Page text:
Compare any two graphics cards:
GeForce 8400 GS 512MB vs GeForce 9500 GT DDR2
IntroThe GeForce 8400 GS 512MB features a GPU core speed of 650 MHz, and the 512 MB of DDR2 RAM is set to run at 400 MHz through a 64-bit bus. It also is made up of 16 SPUs, 8 Texture Address Units, and 4 ROPs.
Compare that to the GeForce 9500 GT DDR2, which comes with GPU clock speed of 550 MHz, and 256 MB of DDR2 RAM running at 500 MHz through a 128-bit bus. It also is made up of 32 Stream Processors, 16 Texture Address Units, and 8 ROPs.
Power Usage and Theoretical Benchmarks
Power Consumption (Max TDP)
Theoretically speaking, the GeForce 9500 GT DDR2 should be quite a bit faster than the GeForce 8400 GS 512MB overall. (explain)
Texel RateThe GeForce 9500 GT DDR2 should be a lot (more or less 69%) better at AF than the GeForce 8400 GS 512MB. (explain)
Pixel RateIf using a high resolution is important to you, then the GeForce 9500 GT DDR2 is a better choice, and very much so. (explain)
Please note that the above 'benchmarks' are all just theoretical - the results were calculated based on the card's specifications, and real-world performance may (and probably will) vary at least a bit.
Please note that the price comparisons are based on search keywords - sometimes it might show cards with very similar names that are not exactly the same as the one chosen in the comparison. We do try to filter out the wrong results as best we can, though.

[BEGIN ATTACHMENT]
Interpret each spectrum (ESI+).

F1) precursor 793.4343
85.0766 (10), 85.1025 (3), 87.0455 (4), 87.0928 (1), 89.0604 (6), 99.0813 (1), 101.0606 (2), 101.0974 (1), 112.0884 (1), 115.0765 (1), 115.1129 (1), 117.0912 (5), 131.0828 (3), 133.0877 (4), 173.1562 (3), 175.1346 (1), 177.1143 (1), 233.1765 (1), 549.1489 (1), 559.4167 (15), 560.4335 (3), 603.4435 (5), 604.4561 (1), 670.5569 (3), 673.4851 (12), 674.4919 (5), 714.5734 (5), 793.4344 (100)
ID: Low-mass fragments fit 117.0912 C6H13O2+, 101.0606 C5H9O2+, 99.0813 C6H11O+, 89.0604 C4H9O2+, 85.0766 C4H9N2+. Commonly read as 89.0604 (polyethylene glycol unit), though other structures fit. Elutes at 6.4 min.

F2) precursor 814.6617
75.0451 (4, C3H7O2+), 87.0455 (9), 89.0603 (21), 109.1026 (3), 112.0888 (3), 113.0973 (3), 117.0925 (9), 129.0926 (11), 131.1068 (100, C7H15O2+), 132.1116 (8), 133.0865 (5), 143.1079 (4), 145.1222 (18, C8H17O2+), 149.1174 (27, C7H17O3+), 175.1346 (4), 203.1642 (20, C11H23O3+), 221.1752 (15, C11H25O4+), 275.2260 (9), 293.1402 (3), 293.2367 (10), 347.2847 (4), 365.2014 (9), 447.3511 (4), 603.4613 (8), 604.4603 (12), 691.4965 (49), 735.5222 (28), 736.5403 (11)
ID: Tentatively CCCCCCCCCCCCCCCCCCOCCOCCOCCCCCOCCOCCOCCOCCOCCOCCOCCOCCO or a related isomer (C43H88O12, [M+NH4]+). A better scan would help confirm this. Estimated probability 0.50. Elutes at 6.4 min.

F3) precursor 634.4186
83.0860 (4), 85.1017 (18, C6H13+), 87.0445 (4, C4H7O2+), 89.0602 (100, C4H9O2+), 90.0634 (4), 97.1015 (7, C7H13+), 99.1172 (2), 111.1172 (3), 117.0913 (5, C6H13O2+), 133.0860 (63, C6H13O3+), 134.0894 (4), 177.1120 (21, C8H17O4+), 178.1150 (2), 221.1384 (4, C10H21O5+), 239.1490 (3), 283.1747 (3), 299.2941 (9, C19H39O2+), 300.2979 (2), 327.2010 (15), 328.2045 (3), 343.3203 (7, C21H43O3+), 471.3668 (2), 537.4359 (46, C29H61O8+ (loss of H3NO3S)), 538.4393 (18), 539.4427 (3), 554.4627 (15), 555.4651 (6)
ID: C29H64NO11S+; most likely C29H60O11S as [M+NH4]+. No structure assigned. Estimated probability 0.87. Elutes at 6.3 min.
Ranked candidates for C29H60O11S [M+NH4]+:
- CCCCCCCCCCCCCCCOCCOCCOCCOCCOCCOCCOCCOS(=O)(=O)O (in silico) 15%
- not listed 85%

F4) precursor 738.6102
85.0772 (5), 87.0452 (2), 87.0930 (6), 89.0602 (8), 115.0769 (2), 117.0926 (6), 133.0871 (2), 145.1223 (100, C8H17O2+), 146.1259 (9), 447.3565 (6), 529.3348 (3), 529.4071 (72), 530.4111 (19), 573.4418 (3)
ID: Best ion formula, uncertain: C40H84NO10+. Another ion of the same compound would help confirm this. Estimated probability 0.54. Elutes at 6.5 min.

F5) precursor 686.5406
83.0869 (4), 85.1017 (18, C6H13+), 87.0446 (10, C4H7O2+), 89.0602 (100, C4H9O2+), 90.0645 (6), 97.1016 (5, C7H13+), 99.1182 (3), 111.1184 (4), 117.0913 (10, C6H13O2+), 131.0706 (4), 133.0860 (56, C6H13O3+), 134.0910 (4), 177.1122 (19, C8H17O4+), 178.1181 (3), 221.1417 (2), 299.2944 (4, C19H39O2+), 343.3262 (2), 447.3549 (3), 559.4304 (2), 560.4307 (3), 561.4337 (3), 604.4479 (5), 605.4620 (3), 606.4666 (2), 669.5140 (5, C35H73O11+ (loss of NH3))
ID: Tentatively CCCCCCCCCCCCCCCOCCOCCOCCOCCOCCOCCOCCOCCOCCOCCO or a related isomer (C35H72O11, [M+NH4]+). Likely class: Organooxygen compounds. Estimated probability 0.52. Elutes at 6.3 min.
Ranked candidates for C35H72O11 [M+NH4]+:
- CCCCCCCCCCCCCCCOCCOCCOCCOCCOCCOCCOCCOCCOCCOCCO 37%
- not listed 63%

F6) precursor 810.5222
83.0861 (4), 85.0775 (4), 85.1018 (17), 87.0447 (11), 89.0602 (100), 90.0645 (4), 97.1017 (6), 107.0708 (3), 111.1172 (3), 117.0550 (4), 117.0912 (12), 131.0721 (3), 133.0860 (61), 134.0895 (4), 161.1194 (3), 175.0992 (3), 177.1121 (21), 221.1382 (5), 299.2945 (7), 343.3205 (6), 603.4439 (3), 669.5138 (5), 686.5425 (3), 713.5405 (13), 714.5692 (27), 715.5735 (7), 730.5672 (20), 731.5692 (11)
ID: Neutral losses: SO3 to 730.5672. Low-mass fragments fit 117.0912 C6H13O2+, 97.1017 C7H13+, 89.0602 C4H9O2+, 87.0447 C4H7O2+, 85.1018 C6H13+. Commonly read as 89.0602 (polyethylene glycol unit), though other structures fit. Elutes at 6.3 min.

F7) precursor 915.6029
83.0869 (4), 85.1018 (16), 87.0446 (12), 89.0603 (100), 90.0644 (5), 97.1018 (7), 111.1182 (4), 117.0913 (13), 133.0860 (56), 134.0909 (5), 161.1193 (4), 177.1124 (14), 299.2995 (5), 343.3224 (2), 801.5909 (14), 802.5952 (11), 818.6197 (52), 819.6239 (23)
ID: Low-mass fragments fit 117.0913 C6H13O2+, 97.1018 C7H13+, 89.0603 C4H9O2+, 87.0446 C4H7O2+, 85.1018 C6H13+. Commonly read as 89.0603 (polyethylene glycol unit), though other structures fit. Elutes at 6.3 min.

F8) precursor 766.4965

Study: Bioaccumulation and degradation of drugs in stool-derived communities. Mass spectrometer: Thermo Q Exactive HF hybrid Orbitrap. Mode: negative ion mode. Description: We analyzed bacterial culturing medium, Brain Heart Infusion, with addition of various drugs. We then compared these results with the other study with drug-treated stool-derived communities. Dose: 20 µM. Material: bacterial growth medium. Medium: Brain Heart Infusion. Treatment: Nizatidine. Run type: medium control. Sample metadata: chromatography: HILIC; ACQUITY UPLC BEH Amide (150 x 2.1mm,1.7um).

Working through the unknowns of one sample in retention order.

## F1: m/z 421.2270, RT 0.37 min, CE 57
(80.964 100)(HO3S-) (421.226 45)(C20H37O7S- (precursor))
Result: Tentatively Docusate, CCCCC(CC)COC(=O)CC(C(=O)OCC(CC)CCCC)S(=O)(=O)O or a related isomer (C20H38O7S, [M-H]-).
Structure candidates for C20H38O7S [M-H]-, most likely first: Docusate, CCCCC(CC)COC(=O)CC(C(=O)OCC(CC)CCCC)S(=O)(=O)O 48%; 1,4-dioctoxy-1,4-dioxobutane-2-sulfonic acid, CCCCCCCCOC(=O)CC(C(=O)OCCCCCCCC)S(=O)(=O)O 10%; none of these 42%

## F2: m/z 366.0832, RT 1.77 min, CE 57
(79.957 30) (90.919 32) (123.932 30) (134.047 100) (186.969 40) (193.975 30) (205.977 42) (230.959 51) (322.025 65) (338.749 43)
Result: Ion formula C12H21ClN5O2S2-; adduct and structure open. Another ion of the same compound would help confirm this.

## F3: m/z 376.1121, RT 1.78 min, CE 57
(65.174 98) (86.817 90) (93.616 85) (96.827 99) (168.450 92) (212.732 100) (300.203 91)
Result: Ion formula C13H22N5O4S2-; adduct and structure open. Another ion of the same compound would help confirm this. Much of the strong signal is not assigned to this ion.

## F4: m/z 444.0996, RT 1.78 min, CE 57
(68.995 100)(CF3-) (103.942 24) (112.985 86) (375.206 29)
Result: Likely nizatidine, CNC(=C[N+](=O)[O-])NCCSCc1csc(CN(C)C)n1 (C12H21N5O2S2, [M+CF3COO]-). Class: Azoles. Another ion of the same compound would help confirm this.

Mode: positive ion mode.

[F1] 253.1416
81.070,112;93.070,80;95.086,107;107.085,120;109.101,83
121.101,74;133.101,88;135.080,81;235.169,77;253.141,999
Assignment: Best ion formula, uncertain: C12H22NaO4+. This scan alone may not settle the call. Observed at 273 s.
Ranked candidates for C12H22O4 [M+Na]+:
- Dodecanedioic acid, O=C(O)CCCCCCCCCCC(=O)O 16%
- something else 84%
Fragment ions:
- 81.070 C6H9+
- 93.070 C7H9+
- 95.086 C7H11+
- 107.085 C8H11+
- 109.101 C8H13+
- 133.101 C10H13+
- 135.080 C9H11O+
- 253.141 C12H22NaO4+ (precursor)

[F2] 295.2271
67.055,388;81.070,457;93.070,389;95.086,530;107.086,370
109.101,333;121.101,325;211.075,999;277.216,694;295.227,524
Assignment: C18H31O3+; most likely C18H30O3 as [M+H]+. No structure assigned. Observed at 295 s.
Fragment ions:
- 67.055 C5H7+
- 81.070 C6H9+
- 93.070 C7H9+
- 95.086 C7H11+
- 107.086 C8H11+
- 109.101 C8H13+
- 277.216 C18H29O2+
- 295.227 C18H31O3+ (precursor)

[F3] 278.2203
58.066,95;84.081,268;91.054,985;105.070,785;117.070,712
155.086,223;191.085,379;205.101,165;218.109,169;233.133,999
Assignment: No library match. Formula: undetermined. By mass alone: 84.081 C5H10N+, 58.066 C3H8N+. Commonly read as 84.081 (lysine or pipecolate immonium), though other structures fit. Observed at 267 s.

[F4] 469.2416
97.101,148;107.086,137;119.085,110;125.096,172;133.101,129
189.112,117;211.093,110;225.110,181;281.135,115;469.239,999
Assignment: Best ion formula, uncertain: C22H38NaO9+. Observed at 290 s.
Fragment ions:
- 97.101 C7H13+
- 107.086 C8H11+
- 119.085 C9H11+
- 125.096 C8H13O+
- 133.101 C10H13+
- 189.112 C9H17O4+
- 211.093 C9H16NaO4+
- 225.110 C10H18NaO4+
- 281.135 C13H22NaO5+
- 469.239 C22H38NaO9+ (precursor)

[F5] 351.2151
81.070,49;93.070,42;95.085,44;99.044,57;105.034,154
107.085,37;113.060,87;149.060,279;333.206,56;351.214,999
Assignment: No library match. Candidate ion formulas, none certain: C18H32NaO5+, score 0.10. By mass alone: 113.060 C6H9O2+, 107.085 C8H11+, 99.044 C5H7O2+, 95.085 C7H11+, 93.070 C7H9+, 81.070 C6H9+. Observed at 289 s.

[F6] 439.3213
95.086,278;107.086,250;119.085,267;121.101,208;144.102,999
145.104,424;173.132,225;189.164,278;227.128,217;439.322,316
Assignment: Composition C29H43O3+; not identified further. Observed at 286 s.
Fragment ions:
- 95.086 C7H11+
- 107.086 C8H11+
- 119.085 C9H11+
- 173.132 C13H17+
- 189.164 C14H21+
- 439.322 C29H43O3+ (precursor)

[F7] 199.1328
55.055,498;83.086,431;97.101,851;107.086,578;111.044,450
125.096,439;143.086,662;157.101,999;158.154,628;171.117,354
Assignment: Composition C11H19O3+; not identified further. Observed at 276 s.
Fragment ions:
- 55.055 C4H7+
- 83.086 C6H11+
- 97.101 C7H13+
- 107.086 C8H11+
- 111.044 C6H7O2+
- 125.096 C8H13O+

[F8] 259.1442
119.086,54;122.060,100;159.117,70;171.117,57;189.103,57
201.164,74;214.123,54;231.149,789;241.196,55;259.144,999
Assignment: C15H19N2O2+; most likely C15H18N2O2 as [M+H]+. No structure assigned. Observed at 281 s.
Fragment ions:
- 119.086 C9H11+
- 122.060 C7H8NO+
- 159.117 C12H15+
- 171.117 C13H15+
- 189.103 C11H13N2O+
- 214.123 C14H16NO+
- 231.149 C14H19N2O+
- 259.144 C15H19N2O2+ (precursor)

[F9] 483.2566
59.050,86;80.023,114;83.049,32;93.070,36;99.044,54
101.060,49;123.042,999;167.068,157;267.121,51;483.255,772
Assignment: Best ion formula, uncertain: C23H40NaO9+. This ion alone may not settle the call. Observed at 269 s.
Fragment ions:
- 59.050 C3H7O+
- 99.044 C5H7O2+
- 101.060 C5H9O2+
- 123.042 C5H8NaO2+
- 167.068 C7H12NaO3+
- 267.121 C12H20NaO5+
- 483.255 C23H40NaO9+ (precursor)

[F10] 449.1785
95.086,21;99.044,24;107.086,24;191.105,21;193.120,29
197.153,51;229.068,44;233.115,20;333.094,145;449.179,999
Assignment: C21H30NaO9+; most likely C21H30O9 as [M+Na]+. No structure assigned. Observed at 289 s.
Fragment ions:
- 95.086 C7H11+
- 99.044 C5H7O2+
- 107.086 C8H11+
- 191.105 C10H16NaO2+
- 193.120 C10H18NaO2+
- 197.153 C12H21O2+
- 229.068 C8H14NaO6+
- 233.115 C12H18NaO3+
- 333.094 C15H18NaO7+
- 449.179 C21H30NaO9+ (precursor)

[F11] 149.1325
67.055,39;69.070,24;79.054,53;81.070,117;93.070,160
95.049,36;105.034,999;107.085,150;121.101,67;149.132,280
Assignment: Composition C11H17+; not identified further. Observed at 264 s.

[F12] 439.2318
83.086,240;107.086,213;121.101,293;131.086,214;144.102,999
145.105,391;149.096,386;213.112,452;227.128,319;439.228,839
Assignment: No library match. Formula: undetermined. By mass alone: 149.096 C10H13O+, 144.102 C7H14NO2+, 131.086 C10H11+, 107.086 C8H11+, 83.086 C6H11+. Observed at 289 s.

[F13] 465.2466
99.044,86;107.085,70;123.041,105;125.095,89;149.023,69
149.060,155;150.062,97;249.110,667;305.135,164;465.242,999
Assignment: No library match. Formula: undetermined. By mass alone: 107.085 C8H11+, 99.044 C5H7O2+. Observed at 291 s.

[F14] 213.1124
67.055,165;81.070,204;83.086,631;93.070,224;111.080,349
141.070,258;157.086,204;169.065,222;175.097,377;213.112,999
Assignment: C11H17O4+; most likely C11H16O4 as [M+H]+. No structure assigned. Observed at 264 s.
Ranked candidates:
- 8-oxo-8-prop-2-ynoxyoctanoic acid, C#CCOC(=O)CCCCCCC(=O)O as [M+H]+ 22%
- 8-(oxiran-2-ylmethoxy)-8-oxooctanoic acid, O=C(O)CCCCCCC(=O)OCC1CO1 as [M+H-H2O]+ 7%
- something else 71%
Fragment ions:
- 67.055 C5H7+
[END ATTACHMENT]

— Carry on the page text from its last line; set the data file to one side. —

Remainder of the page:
Memory Bandwidth: Memory bandwidth is the max amount of data (counted in megabytes per second) that can be transported past the external memory interface in a second. It is calculated by multiplying the bus width by its memory speed. If the card has DDR memory, it should be multiplied by 2 once again. If DDR5, multiply by 4 instead. The better the memory bandwidth, the better the card will be in general. It especially helps with anti-aliasing, HDR and high resolutions.
Texel Rate: Texel rate is the maximum texture map elements (texels) that are applied in one second. This figure is calculated by multiplying the total number of texture units of the card by the core clock speed of the chip. The better this number, the better the video card will be at handling texture filtering (anisotropic filtering - AF). It is measured in millions of texels in one second.
Pixel Rate: Pixel rate is the maximum number of pixels that the graphics card can possibly write to the local memory in one second - measured in millions of pixels per second. Pixel rate is calculated by multiplying the amount of Render Output Units by the the card's clock speed. ROPs (Raster Operations Pipelines - aka Render Output Units) are responsible for drawing the pixels (image) on the screen. The actual pixel output rate also depends on quite a few other factors, especially the memory bandwidth of the card - the lower the memory bandwidth is, the lower the ability to reach the max fill rate.